To the untrained eye they appeared to be classic examples of the kind of dog-lover kitsch that can be seen regularly in junk shop windows.
Yet there was something special about the "pair of composition seated poodles, modern'' that went under the hammer as lot 141 at Sotheby's auction house in London yesterday: these stone pooches had once stood guard at the fireplace of Sir Elton John.
And so the modest estimate of 50 quid each proved wide of the mark. The poodles were sold for more than 20 times their asking price, at £2,160 the pair. Sir Elton will have been pleasantly surprised at the handsome return from the auction of more than 400 pieces of art and furniture from his Regency townhouse in London, which he has decided to refurbish in a more contemporary manner. He expected to make about £800,000, but the final proceeds are likely to be nearer to £1.4m.
The singer offered for sale an extraordinary collection of kitsch that ranged from mock leopard-skin sofas and bronzes of naked discus throwers to richly embroidered tablecloths and busts of Napoleon. Even Laurence Llewelyn-Bowen on the budget of his dreams would have struggled to assemble such bric-a-brac.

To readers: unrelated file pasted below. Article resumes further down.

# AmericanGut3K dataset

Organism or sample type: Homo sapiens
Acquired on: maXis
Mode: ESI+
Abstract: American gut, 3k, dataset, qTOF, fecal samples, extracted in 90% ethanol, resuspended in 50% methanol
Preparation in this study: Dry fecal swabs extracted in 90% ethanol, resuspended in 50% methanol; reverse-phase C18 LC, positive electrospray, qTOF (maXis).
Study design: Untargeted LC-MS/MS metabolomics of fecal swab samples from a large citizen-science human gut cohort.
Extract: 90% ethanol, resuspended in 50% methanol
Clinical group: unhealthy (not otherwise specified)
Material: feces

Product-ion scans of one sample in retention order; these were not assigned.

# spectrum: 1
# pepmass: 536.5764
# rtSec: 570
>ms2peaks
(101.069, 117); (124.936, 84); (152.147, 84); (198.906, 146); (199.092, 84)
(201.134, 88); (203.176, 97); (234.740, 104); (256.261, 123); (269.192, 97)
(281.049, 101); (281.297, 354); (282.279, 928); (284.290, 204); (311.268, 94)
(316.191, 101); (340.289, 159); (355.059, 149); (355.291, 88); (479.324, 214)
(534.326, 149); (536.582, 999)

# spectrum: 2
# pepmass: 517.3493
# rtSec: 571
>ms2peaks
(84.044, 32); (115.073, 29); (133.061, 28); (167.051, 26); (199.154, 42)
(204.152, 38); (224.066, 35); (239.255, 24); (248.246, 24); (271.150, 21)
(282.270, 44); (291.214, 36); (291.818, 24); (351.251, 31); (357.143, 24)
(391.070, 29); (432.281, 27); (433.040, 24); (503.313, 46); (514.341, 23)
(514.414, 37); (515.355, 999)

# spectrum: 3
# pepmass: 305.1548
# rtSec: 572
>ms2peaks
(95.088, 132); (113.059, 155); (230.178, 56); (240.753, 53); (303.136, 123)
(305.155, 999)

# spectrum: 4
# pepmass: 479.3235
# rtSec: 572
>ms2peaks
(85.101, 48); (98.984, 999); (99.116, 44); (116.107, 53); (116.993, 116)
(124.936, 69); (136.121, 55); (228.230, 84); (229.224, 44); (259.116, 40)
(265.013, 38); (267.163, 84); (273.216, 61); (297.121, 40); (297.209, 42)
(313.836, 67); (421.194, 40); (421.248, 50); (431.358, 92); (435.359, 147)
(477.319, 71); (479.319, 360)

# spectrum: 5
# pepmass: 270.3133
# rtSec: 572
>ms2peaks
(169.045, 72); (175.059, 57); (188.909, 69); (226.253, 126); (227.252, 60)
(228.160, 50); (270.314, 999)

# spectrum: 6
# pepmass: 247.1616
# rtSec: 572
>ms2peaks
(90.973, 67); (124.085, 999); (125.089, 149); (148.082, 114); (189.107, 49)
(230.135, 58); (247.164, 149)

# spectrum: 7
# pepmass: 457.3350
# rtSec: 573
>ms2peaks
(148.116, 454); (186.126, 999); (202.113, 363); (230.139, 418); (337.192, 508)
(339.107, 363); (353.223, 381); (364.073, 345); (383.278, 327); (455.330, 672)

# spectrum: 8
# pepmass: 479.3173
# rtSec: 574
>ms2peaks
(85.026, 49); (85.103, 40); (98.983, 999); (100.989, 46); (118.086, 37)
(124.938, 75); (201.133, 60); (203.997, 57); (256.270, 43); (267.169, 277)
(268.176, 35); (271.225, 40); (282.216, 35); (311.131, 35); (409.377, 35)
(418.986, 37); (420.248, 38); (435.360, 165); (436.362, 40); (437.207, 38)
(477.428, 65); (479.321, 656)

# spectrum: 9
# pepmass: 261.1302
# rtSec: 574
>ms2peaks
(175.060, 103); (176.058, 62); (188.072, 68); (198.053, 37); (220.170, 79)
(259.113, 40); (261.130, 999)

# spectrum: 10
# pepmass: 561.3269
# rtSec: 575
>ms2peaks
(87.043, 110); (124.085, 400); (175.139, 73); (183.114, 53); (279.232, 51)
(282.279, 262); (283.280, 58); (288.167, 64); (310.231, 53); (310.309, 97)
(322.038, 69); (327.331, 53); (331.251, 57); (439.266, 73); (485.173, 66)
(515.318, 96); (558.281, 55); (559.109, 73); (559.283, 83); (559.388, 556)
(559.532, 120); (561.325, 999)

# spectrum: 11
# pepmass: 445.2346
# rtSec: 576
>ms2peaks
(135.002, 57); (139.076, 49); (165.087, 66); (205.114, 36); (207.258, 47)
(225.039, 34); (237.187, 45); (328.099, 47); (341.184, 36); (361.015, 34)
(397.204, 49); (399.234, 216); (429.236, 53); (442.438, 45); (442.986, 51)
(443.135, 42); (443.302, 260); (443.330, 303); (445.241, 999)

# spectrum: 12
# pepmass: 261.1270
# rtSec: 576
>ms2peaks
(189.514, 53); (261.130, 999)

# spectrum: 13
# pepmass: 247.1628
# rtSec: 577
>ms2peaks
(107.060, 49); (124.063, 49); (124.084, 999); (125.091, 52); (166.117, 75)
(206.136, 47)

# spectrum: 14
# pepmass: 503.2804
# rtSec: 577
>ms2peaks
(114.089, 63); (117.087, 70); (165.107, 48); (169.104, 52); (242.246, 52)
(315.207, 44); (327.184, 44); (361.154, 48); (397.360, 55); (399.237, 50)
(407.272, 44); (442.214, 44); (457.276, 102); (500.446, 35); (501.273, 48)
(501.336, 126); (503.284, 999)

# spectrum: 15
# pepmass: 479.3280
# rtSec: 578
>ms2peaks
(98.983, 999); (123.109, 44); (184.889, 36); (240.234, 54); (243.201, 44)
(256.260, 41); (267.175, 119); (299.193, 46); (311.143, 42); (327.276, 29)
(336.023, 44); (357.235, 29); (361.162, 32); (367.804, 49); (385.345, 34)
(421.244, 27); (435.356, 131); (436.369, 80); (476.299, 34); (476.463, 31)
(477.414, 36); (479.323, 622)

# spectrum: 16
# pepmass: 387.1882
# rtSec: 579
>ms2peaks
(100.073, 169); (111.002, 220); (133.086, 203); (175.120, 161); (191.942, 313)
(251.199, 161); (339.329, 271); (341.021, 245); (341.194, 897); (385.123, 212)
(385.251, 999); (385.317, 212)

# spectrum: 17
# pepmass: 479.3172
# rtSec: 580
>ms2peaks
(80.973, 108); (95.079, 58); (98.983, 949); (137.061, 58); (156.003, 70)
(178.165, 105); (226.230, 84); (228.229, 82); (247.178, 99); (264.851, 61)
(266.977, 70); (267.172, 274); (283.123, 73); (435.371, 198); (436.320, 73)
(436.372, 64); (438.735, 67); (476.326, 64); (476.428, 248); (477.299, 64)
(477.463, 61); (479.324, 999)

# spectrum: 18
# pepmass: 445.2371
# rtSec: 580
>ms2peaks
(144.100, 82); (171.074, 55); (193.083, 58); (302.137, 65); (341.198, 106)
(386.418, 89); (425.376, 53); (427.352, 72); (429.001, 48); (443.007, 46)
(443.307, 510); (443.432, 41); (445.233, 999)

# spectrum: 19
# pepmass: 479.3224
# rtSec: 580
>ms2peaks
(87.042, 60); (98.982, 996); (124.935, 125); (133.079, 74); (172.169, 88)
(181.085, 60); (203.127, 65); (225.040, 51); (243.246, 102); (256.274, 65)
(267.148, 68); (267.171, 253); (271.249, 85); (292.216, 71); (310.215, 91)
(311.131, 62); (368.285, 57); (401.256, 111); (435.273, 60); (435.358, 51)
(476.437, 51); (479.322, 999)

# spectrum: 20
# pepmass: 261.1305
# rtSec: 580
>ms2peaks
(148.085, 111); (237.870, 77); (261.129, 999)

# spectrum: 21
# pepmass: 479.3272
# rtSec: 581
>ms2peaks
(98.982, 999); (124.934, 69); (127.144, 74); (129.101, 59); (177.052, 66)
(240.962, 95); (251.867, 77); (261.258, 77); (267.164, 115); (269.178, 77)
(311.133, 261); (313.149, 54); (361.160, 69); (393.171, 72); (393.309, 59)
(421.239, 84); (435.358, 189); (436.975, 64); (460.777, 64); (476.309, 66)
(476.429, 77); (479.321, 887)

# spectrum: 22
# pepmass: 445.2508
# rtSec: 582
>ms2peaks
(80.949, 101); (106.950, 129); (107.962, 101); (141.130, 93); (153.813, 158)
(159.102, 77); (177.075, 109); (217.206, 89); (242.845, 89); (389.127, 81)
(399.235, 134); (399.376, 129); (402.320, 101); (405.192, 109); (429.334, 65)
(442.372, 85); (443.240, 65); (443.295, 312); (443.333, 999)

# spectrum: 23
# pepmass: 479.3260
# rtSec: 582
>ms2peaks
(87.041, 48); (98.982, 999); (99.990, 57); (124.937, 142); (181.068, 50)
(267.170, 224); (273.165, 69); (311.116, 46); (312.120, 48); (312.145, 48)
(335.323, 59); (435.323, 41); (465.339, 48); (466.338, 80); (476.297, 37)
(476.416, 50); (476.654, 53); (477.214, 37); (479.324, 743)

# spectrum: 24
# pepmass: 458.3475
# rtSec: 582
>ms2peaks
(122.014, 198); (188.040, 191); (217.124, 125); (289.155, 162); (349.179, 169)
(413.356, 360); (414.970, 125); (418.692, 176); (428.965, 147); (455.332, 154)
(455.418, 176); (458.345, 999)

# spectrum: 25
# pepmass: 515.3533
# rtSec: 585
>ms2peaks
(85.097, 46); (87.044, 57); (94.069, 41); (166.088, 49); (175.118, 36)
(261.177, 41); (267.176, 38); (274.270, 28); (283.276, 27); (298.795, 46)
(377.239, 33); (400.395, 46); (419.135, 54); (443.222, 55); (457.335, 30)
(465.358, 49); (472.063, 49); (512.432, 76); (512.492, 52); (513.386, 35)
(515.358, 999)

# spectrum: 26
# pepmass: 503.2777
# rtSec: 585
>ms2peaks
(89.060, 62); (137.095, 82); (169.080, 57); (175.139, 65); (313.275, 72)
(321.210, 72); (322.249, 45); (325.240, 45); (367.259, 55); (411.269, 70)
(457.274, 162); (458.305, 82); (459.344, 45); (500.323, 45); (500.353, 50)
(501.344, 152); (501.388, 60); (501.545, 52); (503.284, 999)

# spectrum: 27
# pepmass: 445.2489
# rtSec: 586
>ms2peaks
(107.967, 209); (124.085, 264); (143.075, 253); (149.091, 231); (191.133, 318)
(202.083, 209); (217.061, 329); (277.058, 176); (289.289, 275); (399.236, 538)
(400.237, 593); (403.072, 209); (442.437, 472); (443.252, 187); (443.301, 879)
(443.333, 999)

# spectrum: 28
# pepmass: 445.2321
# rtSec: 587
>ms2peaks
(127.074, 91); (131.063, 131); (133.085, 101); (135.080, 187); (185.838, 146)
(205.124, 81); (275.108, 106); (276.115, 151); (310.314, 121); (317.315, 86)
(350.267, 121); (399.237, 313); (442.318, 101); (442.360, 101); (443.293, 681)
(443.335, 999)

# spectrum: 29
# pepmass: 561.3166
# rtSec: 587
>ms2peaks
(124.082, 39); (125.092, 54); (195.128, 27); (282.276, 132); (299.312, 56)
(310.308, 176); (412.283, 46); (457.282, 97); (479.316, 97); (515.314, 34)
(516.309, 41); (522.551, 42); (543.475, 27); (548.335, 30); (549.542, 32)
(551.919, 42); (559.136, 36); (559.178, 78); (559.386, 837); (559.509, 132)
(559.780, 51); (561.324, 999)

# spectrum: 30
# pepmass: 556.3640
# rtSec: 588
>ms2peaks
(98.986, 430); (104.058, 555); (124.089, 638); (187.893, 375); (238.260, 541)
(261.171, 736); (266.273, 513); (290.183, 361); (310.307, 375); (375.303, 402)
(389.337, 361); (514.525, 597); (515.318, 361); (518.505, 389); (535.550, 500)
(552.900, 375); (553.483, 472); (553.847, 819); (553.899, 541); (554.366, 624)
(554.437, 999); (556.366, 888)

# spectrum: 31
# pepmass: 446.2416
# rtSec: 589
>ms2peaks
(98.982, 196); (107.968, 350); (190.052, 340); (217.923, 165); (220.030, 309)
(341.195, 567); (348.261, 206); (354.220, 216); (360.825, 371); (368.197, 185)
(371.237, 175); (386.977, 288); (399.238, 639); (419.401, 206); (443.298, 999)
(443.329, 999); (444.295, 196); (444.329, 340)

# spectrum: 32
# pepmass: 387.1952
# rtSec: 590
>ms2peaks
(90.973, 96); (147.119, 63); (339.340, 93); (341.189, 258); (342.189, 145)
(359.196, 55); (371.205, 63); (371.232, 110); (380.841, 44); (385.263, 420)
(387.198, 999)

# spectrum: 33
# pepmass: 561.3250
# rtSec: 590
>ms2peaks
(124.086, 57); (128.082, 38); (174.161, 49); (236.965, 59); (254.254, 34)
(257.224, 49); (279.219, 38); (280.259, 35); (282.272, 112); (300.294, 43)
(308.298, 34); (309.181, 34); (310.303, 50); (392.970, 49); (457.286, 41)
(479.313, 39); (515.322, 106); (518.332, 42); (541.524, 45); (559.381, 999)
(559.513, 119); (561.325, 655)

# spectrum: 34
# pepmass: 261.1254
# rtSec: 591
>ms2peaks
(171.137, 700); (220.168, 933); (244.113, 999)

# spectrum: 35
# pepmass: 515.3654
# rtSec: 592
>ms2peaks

Not that the bidders at Sotheby's were sniffy yesterday.
The singer's commode, designed by Biedermeier, raised more than £4,000. A couple of waste-paper bins valued at £40 went for £550.
The tone was set early on as the first lot, a birchwood clock, sold for three times the asking price, at £12,000.
Sir Elton's collection of portrait paintings proved especially popular. One, of a heavy-jowelled French aristocrat, described as "a follower of Hyacinthe Rigaud'' and portrayed in the kind of extravagant wig favoured by Sir Elton at fancy-dress parties, went for £6,600. A painting titled Sailor, depicting a Russian seaman posing hand on hip, had an estimate of £500 but sold for £4,200. And a 17th-century portrait of the Essex gentlewoman Elizabeth Honeywood made £54,000.
Sir Elton, worth an estimated £230m, said in the catalogue that he had "wanted to create a calm, comfortable, elegant and hospitable home'' in his six-bedroom property in Holland Park, west London. But the singer and his partner, David Furnish, felt the time was right to give the house a makeover, so that Sir Elton could explore his "new passion'' for contemporary art.
"I will be sad to say farewell to so many items that I have come to love and which have given me such aesthetic pleasure over the years,'' he said adding that he hoped, "they in turn will give others the same sense of joy that they have brought me."Reuse content